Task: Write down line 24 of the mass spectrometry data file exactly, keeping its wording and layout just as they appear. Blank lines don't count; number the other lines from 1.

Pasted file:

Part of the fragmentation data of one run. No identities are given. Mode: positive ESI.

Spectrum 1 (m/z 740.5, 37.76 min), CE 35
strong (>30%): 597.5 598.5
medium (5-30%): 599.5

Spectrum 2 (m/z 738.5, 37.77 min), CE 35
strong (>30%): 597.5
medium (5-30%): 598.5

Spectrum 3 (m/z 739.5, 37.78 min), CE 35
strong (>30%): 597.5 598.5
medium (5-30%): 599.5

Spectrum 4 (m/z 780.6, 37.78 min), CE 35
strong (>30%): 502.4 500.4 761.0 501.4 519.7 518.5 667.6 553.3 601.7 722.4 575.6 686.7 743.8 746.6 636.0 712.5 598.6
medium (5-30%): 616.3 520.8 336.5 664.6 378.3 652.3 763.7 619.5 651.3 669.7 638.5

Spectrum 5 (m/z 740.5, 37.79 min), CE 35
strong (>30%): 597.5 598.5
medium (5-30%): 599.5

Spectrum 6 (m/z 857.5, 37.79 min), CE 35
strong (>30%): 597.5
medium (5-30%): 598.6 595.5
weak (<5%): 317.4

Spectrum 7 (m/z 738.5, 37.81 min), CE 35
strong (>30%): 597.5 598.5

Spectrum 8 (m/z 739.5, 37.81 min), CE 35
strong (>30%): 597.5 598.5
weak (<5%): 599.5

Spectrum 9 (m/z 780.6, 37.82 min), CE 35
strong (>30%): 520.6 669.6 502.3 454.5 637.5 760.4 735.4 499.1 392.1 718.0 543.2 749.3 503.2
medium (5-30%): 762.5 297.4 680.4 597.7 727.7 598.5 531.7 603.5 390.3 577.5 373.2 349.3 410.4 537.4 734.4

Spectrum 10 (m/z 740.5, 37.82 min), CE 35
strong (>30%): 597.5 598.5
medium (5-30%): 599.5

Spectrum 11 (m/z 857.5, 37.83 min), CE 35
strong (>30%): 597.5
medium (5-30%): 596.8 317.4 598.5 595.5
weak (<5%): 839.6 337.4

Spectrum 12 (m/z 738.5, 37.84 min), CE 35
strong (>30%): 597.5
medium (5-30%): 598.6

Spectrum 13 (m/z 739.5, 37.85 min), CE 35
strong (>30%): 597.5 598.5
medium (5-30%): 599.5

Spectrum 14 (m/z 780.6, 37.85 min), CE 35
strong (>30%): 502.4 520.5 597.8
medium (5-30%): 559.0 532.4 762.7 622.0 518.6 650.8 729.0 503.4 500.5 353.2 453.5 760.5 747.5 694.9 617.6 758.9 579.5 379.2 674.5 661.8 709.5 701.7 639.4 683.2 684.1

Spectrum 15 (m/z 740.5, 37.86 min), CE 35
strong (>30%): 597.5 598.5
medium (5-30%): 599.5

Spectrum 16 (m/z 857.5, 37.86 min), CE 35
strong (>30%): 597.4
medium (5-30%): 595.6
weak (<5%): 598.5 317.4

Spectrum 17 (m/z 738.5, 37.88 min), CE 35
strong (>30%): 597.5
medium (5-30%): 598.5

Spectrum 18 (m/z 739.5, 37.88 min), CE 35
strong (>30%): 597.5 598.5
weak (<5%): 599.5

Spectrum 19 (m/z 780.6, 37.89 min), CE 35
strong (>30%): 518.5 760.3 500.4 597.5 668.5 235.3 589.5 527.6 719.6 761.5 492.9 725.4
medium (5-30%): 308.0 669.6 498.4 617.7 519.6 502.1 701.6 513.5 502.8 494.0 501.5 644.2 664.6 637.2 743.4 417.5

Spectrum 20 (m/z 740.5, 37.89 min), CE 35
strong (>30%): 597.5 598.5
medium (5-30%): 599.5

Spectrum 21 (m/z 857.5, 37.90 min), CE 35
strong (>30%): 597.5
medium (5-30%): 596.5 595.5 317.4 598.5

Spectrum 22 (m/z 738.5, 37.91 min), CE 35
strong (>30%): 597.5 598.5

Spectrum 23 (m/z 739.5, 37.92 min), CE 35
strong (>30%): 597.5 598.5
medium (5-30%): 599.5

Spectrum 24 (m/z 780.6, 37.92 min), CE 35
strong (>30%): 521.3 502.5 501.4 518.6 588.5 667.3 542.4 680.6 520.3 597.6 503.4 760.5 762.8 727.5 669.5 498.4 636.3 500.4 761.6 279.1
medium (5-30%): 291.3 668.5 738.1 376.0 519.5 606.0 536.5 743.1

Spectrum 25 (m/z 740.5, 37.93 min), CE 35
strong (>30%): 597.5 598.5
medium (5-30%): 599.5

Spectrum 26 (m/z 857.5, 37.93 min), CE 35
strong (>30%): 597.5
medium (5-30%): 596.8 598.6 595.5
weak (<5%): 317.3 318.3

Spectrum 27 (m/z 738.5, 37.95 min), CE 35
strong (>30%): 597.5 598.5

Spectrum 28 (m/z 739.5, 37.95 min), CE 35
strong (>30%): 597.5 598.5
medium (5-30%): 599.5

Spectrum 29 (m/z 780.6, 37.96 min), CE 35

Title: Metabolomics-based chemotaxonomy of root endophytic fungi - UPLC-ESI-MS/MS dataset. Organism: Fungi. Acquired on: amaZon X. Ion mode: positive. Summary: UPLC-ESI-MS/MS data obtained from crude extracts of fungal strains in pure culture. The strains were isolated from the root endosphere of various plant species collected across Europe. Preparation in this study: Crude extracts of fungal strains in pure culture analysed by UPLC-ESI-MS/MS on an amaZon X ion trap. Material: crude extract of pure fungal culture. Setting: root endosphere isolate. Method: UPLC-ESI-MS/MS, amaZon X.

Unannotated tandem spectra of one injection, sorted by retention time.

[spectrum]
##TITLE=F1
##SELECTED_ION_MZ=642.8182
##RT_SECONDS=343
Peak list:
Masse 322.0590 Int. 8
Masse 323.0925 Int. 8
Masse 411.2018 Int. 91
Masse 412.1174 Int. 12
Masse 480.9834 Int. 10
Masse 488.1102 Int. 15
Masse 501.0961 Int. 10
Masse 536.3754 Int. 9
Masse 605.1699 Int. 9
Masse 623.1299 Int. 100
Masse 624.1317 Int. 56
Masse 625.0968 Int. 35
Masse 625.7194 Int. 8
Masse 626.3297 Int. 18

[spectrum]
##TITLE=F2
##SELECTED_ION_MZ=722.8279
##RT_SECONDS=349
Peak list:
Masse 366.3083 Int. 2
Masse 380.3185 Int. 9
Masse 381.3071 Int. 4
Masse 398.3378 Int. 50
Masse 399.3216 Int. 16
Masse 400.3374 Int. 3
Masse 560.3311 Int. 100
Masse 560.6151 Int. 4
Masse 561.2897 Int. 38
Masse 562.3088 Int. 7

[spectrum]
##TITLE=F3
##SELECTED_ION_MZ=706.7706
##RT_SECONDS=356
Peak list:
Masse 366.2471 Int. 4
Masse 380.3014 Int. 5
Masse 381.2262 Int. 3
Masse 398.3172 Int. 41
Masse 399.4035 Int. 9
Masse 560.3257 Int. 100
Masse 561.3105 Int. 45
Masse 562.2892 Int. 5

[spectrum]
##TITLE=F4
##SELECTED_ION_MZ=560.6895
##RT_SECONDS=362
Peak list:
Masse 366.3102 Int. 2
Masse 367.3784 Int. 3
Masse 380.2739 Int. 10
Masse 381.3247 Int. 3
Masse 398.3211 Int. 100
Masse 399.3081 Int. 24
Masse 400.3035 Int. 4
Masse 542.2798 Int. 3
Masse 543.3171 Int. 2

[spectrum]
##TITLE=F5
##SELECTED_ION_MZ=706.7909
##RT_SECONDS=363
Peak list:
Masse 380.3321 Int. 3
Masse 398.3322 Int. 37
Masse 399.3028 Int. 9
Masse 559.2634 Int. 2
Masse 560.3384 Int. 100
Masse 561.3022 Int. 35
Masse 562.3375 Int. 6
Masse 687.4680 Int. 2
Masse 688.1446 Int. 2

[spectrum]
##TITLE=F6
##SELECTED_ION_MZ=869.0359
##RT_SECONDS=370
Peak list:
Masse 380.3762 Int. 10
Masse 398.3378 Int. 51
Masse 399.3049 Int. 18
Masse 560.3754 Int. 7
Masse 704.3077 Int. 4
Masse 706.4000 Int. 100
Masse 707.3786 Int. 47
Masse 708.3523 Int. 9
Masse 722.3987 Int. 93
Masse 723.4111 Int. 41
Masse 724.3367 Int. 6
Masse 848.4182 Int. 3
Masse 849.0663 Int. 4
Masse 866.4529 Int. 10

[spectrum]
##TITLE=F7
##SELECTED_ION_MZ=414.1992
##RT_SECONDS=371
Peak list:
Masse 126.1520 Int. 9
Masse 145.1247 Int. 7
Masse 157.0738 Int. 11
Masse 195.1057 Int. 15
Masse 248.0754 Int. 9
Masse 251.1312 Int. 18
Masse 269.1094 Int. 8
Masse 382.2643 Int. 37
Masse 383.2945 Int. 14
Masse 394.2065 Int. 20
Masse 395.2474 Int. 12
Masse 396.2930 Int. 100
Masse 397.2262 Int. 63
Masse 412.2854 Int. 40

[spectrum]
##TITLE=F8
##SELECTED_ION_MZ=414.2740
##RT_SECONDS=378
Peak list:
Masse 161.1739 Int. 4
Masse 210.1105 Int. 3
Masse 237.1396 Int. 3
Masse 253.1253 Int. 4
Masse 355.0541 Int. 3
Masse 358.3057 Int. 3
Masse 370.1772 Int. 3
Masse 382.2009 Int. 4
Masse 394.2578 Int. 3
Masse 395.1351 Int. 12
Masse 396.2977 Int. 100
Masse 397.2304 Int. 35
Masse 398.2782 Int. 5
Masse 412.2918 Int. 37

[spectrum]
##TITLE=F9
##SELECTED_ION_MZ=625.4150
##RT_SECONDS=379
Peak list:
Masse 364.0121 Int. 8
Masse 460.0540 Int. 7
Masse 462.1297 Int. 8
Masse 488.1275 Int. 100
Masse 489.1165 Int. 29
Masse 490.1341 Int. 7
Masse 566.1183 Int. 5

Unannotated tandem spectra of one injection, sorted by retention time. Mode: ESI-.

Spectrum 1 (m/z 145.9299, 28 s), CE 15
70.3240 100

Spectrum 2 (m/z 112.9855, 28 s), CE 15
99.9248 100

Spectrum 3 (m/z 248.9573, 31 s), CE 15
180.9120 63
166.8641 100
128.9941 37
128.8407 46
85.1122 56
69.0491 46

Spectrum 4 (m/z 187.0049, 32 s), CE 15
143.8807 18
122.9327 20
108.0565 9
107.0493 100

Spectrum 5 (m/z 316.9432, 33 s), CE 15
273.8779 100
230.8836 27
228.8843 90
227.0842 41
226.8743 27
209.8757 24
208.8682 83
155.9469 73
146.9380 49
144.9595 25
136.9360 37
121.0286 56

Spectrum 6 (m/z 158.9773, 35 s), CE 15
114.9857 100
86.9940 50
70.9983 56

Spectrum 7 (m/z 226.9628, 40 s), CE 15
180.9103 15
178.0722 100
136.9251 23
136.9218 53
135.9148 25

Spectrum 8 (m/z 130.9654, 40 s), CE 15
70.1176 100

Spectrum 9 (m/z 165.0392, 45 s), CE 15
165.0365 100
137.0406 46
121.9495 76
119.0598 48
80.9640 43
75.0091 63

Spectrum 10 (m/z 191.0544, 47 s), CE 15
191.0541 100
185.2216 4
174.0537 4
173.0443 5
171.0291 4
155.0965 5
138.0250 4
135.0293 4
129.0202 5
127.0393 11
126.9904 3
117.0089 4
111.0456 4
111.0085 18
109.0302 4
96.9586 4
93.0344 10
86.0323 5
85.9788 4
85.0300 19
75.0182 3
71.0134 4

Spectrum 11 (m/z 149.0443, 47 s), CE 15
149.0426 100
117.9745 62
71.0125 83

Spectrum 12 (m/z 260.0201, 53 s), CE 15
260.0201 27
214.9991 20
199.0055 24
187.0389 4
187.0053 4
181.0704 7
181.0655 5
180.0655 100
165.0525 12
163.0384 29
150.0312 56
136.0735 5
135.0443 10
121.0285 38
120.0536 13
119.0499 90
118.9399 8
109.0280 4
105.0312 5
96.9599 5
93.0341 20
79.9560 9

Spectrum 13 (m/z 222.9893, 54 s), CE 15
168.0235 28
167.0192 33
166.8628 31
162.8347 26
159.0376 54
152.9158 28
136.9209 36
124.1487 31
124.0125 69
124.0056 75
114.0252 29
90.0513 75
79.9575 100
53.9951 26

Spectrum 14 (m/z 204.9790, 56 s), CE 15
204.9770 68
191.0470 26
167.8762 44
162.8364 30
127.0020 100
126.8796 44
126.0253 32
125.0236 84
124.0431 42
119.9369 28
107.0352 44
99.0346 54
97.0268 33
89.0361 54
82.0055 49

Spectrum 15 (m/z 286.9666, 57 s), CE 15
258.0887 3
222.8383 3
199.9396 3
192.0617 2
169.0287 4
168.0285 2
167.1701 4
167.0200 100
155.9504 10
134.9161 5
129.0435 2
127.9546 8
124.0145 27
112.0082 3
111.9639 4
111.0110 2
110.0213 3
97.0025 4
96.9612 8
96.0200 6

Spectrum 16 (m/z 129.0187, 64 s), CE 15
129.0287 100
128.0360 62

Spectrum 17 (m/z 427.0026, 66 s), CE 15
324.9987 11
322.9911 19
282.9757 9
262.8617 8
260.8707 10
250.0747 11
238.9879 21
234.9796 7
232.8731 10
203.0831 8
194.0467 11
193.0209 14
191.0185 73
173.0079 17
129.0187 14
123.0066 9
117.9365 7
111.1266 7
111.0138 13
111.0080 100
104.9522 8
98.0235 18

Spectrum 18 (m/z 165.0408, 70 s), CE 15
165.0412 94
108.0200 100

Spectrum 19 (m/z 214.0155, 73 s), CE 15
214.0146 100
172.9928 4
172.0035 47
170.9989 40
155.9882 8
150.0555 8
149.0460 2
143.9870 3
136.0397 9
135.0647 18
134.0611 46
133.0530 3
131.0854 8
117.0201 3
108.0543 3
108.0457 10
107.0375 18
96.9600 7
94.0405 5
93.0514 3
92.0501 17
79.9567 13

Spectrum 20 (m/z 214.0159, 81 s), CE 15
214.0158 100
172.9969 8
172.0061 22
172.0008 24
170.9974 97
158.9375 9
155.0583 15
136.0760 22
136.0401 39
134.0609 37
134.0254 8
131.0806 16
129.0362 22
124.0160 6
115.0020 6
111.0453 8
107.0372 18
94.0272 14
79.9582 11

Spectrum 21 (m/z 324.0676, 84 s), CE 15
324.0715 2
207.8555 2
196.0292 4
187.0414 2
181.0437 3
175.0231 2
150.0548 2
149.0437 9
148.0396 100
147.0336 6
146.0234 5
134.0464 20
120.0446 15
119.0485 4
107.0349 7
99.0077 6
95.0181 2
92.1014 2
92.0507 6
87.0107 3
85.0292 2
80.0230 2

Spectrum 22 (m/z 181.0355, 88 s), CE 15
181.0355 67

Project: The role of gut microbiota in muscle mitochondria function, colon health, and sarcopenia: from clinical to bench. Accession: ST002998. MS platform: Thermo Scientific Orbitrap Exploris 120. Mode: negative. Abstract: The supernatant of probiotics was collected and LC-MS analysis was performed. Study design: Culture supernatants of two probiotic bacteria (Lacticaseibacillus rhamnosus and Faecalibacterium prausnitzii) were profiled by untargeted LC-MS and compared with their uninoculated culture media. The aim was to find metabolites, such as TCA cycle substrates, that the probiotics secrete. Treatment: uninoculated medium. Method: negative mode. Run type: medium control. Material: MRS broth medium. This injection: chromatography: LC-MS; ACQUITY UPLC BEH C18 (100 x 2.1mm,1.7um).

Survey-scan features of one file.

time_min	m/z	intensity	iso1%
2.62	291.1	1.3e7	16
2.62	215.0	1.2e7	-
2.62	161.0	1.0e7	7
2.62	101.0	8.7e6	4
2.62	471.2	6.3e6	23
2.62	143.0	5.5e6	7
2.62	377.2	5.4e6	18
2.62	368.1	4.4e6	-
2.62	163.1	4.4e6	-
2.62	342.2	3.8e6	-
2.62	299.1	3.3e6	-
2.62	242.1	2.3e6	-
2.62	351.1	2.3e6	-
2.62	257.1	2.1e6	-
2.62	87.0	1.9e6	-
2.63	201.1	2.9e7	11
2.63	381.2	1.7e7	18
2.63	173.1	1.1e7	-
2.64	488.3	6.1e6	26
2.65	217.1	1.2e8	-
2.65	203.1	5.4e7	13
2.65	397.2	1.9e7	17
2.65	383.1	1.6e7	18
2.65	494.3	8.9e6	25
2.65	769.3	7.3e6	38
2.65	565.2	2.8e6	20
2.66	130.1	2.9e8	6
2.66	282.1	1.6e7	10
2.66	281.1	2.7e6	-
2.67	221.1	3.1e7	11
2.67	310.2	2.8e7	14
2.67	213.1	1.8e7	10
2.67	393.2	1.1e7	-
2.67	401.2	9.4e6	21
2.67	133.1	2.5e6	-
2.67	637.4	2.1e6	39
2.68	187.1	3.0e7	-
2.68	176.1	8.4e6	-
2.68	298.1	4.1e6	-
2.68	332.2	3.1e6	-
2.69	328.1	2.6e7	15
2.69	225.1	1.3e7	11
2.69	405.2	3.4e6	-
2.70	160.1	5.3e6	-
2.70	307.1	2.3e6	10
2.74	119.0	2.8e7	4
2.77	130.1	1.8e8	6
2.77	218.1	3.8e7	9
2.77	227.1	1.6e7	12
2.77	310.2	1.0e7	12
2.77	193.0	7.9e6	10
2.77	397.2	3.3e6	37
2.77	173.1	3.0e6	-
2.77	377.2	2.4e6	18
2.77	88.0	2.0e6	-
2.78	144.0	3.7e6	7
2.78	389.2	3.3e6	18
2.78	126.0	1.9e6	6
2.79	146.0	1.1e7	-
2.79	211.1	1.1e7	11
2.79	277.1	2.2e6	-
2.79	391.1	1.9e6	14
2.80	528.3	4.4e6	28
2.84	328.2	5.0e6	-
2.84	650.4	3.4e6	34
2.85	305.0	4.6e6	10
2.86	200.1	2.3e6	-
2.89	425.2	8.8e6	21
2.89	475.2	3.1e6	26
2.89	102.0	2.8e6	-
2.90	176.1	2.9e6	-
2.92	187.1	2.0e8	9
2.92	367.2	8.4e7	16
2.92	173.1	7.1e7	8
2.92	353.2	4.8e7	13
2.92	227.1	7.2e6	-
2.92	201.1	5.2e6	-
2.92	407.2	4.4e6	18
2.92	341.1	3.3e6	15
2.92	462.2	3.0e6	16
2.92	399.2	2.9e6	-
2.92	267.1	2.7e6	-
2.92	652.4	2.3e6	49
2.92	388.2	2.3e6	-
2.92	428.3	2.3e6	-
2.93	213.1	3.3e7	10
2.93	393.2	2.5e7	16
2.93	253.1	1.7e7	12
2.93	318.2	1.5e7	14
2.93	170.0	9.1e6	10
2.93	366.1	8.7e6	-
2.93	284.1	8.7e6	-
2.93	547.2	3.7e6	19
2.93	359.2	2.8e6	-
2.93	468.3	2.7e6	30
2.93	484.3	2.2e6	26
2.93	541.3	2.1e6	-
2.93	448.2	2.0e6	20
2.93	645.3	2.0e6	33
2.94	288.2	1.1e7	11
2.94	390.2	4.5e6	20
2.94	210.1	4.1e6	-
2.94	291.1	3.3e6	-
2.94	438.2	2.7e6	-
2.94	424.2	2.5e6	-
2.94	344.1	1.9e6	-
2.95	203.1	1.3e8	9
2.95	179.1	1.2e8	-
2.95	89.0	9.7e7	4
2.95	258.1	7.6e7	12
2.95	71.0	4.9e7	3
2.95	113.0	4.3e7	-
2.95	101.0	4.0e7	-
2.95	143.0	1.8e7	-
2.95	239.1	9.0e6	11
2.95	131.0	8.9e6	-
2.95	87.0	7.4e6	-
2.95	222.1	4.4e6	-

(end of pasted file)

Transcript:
strong (>30%): 597.5 598.5